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    Posted: 14 Sep 2023 at 2:45am
Curtis Fowlkes, avant-jazz pioneer of the 1980s, dies at 73
A founder of the acclaimed Jazz Passengers, he was also a sought-after sideman who played trombone for both jazz and rock heavyweights.

by Alex Williams 

NEW YORK, NY.- Curtis Fowlkes, a trombonist and vocalist who was best known as a founder of the Jazz Passengers, a playfully eclectic ensemble that emerged from the New York avant-jazz underground of the 1980s to achieve critical acclaim while collaborating with the likes of Elvis Costello, Debbie Harry and Jeff Buckley, died Aug. 31 in Brooklyn, New York. He was 73.

His son, Saadiah, said he died in a hospital of congestive heart failure.

Blending sly humor and artistic daring with soft-spoken dignity, Fowlkes was the “balancing magician” of the Jazz Passengers, Roy Nathanson, the band’s co-founder and saxophonist, said in a phone interview.

The Jazz Passengers released 11 albums, starting with “Broken Night Red Light” in 1987, without ever achieving more than modest commercial success. But with a fan base largely consisting of cognoscenti and fellow musicians, the band’s reputation far outweighed its sales.

Fowlkes’ supple trombone stylings also stood out in his work as a sought-after sideman for jazz notables such as Henry Threadgill, Charlie Haden and Bill Frisell, as well as for rock stars including Lou Reed and Levon Helm.

“He was equally at home with boppish fluency or a gutbucket blare, often incorporating the array of lip slurs, wobbles and pitch slides that can make a trombone evoke a human voice,” Nate Chinen, a former New York Times music critic, recently wrote for the Philadelphia-based public radio station WRTI.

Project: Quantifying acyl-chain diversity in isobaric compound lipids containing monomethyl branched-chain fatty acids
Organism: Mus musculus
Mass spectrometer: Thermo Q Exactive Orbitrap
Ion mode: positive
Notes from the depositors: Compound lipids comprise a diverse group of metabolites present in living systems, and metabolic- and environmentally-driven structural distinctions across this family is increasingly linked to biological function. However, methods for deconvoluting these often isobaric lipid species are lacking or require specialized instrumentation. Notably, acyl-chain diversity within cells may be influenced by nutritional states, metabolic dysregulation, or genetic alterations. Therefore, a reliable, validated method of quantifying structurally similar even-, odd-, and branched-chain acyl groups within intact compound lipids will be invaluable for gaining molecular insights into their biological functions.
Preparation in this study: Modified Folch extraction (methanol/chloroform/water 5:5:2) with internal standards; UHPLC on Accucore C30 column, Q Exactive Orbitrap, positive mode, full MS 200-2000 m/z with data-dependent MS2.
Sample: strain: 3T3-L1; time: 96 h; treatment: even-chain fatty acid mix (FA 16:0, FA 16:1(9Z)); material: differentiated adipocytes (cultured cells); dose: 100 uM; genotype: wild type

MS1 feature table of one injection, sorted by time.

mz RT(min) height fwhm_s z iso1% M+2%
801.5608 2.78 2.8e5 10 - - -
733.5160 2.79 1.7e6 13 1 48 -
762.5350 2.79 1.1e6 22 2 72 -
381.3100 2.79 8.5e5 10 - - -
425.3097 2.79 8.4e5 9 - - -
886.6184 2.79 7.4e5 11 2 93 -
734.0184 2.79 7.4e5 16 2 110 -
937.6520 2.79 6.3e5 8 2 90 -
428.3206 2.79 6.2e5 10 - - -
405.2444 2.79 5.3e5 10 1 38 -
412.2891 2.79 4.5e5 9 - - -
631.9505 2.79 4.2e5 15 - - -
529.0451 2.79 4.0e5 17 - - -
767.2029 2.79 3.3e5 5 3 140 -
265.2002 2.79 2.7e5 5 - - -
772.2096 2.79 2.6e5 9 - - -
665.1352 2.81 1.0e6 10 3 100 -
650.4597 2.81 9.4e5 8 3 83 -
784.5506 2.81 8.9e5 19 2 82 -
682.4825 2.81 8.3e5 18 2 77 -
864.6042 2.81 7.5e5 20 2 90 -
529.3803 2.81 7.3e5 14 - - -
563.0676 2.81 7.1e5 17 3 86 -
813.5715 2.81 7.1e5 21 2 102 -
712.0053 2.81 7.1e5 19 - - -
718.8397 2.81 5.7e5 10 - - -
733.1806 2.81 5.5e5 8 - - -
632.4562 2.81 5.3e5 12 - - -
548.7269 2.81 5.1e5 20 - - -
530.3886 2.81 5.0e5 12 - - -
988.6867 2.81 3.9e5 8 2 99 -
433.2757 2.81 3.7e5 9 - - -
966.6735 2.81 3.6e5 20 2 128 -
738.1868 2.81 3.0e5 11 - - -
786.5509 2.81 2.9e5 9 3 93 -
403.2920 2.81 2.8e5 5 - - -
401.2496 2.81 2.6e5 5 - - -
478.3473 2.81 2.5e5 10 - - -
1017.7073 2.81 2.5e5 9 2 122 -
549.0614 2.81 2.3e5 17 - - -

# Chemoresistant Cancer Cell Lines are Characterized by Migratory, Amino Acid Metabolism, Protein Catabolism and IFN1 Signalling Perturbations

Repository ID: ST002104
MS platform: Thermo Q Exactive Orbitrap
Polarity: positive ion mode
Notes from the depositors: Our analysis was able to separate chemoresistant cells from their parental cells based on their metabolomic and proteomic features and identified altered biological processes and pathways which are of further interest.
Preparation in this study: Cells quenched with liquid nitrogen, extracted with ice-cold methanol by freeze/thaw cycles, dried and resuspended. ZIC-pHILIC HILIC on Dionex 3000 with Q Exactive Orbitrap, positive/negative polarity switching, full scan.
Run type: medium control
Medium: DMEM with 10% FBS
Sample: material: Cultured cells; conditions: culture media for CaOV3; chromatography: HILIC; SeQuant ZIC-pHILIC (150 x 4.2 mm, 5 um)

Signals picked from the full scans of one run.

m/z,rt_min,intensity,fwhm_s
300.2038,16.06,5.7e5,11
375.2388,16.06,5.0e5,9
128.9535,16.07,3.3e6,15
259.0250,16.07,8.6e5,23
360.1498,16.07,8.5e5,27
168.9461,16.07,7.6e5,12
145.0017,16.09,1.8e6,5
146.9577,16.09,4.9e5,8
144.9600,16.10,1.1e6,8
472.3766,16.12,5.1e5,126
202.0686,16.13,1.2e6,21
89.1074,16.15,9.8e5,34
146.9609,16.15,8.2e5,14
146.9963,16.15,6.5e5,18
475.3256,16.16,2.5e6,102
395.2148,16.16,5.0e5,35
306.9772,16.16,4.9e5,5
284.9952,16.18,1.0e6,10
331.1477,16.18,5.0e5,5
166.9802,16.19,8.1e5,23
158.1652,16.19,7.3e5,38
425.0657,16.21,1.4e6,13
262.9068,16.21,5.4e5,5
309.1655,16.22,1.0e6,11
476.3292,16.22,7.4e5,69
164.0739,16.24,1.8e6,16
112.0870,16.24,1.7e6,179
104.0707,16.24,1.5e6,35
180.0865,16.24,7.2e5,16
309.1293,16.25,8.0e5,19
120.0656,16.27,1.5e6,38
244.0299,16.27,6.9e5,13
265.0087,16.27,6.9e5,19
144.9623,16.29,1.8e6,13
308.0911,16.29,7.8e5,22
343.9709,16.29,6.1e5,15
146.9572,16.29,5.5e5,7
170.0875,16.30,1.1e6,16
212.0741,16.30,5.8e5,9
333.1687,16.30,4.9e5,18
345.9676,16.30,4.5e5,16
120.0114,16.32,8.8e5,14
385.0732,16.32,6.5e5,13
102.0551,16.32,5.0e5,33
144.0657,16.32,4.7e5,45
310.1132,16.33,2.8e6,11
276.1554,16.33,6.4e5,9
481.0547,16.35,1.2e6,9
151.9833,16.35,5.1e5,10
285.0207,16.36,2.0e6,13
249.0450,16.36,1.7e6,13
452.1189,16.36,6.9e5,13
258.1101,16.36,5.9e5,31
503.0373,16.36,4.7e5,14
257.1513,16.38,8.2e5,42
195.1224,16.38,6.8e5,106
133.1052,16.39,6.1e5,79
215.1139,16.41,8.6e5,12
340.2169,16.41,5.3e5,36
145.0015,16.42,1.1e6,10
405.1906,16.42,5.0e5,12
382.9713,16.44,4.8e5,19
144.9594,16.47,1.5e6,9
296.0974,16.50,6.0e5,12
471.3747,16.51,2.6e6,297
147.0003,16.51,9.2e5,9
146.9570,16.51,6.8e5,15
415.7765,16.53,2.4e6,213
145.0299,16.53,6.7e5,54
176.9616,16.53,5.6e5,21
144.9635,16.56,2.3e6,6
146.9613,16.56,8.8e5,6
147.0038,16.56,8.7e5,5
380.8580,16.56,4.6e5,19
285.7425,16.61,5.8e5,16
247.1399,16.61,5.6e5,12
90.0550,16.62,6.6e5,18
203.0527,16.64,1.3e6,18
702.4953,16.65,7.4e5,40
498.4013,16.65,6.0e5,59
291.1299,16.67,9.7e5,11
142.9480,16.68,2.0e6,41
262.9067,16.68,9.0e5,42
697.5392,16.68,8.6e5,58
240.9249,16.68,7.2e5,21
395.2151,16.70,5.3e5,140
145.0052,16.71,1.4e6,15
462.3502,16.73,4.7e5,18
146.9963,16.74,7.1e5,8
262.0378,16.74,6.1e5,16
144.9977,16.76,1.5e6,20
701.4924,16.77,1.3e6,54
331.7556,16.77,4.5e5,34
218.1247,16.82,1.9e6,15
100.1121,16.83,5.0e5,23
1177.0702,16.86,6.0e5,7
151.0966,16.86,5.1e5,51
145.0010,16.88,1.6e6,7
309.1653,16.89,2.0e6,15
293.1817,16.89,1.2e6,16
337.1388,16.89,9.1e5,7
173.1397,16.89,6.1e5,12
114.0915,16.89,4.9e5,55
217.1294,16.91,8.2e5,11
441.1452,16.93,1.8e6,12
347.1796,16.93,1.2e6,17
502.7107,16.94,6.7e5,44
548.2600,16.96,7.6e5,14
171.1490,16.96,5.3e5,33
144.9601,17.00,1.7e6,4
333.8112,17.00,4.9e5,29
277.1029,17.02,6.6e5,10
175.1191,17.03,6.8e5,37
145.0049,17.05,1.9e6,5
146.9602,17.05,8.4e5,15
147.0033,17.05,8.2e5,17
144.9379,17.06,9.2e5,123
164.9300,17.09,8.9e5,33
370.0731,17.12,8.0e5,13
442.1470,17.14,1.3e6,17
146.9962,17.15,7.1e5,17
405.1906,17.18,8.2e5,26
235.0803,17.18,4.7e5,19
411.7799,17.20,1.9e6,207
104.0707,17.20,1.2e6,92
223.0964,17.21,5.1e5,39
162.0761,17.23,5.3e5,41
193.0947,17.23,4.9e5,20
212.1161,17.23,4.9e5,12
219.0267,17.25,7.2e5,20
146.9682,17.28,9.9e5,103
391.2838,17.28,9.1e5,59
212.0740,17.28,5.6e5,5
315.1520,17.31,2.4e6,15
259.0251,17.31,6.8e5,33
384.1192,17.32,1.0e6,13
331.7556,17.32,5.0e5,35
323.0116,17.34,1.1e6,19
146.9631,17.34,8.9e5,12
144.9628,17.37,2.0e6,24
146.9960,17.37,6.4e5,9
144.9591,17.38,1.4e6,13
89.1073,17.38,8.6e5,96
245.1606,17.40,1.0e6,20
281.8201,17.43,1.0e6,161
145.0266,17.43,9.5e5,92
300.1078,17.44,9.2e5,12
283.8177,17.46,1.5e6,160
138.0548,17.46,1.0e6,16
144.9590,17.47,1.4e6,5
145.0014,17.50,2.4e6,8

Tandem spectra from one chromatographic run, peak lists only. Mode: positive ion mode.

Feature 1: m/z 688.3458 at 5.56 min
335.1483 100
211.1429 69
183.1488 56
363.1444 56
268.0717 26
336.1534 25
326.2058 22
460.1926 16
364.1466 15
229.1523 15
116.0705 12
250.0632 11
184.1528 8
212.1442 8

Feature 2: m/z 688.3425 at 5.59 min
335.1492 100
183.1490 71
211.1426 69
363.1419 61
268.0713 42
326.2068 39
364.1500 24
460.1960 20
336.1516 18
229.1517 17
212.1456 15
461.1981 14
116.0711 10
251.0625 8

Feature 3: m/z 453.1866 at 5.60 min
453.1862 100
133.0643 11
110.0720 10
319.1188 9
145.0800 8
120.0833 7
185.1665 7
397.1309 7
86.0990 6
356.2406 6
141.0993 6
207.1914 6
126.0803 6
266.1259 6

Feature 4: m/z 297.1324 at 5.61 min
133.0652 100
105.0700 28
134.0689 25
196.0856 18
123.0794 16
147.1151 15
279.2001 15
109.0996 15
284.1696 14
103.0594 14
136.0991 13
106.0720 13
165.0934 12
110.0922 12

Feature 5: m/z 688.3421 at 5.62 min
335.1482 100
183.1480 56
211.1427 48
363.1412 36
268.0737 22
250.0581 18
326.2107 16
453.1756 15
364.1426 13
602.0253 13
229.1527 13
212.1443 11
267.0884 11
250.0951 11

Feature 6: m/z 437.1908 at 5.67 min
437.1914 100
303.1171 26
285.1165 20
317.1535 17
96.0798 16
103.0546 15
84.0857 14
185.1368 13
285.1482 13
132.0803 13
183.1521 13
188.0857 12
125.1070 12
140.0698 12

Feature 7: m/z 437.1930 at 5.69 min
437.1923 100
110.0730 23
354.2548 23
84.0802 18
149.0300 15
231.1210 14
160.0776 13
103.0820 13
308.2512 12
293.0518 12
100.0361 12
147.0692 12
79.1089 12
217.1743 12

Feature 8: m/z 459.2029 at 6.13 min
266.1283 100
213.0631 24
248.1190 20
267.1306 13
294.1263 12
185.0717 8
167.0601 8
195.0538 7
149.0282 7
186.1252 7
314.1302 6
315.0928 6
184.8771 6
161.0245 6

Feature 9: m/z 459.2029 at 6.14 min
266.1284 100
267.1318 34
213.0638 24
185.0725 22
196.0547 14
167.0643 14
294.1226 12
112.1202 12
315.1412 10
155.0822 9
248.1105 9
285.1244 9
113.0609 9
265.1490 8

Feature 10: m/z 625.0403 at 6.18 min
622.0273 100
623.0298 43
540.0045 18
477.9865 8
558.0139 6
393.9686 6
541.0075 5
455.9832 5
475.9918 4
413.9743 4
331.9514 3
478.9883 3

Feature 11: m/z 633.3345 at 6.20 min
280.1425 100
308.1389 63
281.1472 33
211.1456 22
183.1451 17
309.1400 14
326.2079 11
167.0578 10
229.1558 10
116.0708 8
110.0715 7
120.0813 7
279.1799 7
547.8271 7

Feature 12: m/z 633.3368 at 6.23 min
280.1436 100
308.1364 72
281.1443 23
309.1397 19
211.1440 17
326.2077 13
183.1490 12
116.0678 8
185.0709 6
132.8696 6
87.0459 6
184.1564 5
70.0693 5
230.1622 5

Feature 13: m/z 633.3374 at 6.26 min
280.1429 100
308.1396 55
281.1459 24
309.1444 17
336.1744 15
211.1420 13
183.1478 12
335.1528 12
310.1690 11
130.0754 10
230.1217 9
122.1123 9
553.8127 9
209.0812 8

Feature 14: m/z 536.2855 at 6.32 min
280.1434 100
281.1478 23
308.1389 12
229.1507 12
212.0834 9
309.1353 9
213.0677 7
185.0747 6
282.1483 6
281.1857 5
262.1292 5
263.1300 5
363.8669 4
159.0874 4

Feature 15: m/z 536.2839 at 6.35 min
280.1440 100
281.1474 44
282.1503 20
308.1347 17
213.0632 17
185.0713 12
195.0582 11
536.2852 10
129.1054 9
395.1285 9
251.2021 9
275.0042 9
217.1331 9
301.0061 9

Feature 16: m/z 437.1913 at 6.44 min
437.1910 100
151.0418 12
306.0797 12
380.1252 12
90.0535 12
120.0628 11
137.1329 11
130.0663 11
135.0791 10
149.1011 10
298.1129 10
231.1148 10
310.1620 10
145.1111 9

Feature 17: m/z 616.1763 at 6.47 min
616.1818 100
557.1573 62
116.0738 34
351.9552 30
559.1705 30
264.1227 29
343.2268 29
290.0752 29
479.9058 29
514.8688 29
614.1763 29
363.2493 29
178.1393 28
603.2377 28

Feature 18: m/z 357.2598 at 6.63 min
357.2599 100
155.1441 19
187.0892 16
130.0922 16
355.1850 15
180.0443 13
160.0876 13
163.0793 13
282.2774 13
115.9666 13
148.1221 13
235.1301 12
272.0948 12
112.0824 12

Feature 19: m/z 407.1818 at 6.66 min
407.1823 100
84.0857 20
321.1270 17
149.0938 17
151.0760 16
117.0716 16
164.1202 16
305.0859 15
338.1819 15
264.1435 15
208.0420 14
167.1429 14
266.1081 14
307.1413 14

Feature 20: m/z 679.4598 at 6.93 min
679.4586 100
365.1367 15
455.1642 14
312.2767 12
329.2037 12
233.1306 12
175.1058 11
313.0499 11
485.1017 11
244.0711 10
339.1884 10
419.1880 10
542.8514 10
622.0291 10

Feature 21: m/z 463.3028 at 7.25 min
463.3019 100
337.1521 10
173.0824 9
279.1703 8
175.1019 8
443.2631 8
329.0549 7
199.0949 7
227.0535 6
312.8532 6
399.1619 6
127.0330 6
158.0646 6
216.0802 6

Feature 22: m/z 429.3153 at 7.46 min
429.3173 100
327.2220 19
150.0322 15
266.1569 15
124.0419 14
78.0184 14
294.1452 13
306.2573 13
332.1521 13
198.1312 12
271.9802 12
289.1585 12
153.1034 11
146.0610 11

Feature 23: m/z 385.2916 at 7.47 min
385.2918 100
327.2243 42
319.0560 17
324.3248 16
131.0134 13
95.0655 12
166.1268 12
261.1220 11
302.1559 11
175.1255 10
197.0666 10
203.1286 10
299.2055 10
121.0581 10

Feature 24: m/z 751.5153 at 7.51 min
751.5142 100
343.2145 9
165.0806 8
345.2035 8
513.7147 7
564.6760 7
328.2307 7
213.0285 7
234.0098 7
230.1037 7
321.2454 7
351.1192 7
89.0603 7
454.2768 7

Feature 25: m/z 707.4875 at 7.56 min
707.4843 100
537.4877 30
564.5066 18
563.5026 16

He also provided rich, nuanced vocals for the band, which made waves in 1994 with the album “In Love.” That album featured vocals by Buckley, the star-crossed sensation who was then just beginning his career (he would die young in 1997), as well as Mavis Staples and Harry, who became a regular member of the band.

The band’s 1996 album, “Individually Twisted,” included a duet with Harry and Costello on the jazz standard “Don’cha Go ‘Way Mad.”

“Its pleasures are various and manifest,” the critic Robert Christgau wrote in a review, “and if they’re over the head of the average Costello completist, that’s because this pop move isn’t aimed at any kind of average.”

The Jazz Passengers were part of a wave of musicians pushing the frontiers of jazz in the 1980s and ’90s that was centered in clubs such as the Knitting Factory in downtown Manhattan and included saxophonist John Zorn, clarinetist Don Byron and saxophonist John Lurie, who became a face of New York cool as an actor in films such as Jim Jarmusch’s “Stranger Than Paradise” and “Down by Law.”

from https://artdaily.cc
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